Behind the garden in the muddy field, there are still 2 Little Egrets mostly stood motionless, just a week ago there was a peak of seven. With the field drying and the earth worms retreating deeper into out of reach, the Little Egrets will not be around for much longer this spring. Still there's plenty of other birds, Fieldfares, Redwings and Meadow Pipits are are passing through in varying daily numbers and local Jackdaws are stealing horse hair presumably for lining their nests.

Wednesday, 4 March 2015

Alicante birding and walking 2015

Last week's family trip to the Alicante area gave just a few occasions to do a little bit of bird watching. Compared to our visit two years ago (same time of the year) there were far fewer commoner migrants making their way north. Just an odd Swallow and Sand Martin and a widespread sprinkling of Blackcaps and Chiffchaffs soldiered through. Alicante area has a serious drought situation and the surrounding counrtryside has little replenishment to offer for passage birds moving through - there's little greenery to be seen away from the irrigated Orange Grooves. Walking in the mountains behind Benidorm, the temperature was considerably colder than on the coast, and whilst there were plenty of wild flowers and Almond Blossom to see, I didn't see any insect activity in six hours of walking, leaving me to marvel at the audious travels our spring migrants are presently making.

For those that have some 'real' bird watching time in Alicante, there are some great bird reserves to visit at this time of year, especially El Hondo. Even on our brief visit here, plenty of raptors on the wing even in winter.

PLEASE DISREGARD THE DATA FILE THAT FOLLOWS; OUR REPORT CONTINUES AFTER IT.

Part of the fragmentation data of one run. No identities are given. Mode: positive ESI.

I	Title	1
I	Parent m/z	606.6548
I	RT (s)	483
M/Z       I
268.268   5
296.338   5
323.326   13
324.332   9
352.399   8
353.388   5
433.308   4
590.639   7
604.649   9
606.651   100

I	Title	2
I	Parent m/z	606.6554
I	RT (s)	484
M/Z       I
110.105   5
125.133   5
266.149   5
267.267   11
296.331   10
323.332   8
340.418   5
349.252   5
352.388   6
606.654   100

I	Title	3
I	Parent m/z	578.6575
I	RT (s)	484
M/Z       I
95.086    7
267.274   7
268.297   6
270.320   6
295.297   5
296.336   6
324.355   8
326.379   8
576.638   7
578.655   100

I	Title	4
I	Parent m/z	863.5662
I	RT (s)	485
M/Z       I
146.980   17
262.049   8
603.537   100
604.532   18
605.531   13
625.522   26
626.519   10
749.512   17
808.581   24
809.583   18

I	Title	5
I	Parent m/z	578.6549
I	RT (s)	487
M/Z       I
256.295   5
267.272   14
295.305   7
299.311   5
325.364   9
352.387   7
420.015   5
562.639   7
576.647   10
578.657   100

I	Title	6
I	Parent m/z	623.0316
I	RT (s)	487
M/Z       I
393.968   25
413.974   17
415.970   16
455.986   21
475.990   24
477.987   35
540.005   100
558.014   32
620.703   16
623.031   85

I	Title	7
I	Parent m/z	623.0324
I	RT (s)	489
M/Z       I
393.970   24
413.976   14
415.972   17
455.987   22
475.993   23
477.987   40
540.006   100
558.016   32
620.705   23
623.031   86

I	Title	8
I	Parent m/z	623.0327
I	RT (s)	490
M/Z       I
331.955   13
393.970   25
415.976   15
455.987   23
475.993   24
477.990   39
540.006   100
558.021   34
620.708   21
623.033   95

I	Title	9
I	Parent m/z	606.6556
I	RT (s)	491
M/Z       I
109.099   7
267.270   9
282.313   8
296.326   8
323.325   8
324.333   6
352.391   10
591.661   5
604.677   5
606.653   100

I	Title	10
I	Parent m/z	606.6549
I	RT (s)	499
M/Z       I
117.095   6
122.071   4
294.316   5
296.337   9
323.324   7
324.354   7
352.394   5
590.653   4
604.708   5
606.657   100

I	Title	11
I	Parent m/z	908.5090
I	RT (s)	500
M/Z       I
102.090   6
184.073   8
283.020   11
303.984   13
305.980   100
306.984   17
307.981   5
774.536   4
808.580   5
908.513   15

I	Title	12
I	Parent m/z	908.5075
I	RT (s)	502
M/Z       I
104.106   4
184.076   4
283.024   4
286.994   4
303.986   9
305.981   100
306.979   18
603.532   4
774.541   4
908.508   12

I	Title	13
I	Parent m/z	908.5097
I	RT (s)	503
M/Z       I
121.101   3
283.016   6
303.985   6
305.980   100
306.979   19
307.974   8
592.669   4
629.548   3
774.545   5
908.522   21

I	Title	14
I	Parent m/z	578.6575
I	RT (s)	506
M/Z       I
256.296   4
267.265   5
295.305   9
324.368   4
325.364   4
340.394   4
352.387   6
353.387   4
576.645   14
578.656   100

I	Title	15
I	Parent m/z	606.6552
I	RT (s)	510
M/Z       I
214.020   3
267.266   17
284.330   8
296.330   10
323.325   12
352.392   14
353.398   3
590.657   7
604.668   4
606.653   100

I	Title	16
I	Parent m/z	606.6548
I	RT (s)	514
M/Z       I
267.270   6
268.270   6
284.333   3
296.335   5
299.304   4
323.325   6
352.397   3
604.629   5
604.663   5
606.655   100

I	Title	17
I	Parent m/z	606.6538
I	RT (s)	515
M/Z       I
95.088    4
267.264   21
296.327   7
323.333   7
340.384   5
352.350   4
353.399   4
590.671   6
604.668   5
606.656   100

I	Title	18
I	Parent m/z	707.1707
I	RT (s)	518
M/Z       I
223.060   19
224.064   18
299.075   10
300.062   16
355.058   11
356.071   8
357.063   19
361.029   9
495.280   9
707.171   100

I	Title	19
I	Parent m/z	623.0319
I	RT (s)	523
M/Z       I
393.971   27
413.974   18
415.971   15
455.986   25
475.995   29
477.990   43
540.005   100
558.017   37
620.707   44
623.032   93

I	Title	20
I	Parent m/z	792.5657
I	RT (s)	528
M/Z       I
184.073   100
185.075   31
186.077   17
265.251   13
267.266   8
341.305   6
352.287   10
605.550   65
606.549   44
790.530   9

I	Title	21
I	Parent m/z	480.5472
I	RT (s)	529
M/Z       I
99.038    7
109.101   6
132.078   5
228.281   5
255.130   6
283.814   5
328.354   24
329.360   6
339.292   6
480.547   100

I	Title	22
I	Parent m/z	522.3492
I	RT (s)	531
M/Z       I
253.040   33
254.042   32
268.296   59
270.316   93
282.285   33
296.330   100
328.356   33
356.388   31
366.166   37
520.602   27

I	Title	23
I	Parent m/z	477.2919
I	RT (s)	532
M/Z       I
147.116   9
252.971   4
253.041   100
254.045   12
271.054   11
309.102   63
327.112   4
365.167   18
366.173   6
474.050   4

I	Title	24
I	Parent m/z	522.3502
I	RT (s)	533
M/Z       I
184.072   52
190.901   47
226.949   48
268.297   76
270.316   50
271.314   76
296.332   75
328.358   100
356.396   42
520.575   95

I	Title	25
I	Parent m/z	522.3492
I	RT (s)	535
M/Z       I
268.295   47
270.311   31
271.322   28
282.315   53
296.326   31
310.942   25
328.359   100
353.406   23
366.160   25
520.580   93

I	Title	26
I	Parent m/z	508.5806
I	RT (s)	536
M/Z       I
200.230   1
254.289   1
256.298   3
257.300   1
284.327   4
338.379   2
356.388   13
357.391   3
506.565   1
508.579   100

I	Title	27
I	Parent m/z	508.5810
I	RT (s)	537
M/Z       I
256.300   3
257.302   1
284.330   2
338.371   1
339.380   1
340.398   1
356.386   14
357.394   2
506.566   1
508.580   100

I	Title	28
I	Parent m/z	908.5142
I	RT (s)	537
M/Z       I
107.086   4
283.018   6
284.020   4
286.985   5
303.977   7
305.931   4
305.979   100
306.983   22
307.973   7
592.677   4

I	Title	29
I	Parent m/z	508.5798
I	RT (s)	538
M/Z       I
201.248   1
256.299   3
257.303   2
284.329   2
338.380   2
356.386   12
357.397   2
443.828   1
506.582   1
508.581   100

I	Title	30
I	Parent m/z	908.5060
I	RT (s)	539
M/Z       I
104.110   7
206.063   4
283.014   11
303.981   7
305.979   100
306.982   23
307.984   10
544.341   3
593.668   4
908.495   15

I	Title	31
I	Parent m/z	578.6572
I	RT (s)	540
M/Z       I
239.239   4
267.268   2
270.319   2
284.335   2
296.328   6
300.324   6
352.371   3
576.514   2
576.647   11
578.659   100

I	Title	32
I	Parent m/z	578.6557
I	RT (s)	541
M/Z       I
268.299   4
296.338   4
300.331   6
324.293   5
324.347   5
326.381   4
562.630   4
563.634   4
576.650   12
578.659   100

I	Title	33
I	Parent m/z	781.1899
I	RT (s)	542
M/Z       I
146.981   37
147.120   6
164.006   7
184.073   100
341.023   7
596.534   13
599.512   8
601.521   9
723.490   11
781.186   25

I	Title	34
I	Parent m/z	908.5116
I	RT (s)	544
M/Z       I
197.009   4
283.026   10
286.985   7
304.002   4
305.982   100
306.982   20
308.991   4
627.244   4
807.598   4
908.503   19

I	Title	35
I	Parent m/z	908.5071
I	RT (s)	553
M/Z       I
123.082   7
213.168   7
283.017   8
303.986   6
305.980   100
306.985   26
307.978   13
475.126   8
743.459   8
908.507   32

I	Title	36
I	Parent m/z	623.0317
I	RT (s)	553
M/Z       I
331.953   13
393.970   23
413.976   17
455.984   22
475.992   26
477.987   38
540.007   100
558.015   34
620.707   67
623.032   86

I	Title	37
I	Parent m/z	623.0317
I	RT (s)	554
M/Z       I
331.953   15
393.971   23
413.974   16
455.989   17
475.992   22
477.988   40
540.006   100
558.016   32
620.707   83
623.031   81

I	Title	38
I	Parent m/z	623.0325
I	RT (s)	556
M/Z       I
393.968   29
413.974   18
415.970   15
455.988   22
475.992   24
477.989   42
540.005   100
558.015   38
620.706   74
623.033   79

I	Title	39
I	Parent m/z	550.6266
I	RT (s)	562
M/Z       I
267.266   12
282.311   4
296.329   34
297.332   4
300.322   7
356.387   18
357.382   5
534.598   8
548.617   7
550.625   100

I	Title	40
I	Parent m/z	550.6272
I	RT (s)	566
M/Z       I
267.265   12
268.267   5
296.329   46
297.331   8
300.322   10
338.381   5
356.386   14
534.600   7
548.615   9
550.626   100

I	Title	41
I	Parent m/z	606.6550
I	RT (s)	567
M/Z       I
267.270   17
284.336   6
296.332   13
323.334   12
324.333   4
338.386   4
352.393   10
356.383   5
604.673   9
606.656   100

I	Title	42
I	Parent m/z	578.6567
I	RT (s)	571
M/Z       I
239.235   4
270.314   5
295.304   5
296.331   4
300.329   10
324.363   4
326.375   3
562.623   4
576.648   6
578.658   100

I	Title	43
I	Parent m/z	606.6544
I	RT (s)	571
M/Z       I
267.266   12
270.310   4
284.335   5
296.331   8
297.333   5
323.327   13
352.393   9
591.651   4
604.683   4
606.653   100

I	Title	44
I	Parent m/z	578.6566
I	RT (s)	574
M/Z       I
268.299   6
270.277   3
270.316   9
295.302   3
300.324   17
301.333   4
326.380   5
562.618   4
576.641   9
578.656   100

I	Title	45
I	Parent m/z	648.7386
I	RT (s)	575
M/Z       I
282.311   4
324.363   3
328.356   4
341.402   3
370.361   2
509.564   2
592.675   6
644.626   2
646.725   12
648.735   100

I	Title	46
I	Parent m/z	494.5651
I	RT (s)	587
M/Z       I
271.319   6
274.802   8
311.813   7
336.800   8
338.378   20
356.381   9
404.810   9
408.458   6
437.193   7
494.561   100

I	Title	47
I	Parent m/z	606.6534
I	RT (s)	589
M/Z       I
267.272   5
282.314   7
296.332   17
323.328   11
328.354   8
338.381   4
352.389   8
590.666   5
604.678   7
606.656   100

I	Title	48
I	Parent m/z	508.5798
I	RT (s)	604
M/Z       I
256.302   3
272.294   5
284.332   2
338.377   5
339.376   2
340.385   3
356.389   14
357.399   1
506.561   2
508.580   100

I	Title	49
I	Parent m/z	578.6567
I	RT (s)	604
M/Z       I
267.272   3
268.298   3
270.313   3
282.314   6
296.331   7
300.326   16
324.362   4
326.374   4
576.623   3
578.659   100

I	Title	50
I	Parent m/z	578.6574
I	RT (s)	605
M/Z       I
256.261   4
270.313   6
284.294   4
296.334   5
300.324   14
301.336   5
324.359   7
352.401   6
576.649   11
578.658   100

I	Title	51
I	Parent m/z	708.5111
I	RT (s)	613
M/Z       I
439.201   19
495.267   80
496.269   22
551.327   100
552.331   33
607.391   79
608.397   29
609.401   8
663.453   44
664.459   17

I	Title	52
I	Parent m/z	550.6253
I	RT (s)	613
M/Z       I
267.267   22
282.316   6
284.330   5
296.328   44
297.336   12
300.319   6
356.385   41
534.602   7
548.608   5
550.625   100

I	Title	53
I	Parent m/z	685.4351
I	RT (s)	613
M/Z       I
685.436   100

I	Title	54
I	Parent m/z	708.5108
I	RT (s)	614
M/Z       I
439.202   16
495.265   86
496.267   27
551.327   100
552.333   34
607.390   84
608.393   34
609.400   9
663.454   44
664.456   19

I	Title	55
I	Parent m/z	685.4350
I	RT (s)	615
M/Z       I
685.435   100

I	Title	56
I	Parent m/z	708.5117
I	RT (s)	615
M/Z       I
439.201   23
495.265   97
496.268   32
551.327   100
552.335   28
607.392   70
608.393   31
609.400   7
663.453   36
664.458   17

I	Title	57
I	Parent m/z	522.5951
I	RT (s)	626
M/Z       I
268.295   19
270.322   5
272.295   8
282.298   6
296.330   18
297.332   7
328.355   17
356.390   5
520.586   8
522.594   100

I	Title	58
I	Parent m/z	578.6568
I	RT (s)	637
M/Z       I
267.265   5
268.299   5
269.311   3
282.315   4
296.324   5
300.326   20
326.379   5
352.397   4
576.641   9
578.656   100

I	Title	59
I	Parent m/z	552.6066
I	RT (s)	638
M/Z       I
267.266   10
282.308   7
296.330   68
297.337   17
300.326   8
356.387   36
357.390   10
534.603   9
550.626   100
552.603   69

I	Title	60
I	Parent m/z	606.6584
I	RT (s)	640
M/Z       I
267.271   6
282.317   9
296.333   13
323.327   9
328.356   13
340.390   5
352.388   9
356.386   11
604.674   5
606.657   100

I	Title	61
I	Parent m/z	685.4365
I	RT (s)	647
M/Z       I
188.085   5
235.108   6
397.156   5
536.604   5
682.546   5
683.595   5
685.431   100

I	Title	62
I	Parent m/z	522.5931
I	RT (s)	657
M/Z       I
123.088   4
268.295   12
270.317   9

For speed and camera fun, my favorite area is La Manga at San Pedro salt pans near Murcia. Here, Flamingos, Avocets, and Stilts can be very confiding. Our visit this year was a little disappointing, with less waders and Slender Billed Gulls around, and the higher water levels on the more accessible viewing areas displaced the birds tmaking them more difficult to photograph. Still, the mixture of exotics such as Greater Flamingos and large variety of waders, gulls and terns is a fantastic spectacle to see, even in February.

View over-looking San Pedro salt pans.

Black Winged Stilts are common and confiding here.

Kentish Plovers were never far away on the salt pans and beaches.

Ready for the breeding season, a Little Egret on the beach.
Juvenile Greater Flamingo.
On my two brief visits the adult birds were just a little too distant for more dramatic images.

Sub adult Booted Eagle
Away from casual birding, we walked in the Crevillente area for one day and also for a day in Quatretondeta, both easy drives from Alicante. Both areas are spectacular with very few visitors - you feel you have the mountains to yourself.

Lewis, high in Crevillente mountains. No sign of the resident Bonelli's Eagles this time.

The 'flash' of water in the background is the El Hondo nature reserve, a 1200 hectare reserve

The limestone peaks of the Quatretondeta mountains.

In February, Gorse is in flower, but the temperaturewas not warm enough for insects.

Els Frares pinnacles at Quatretondeta.

Bird-wise, Choughs on the peaks, Cirl Buntings below, little else in between. Bird of the day was a male Hen Harrier that worked its way through the Almond and Olive trees.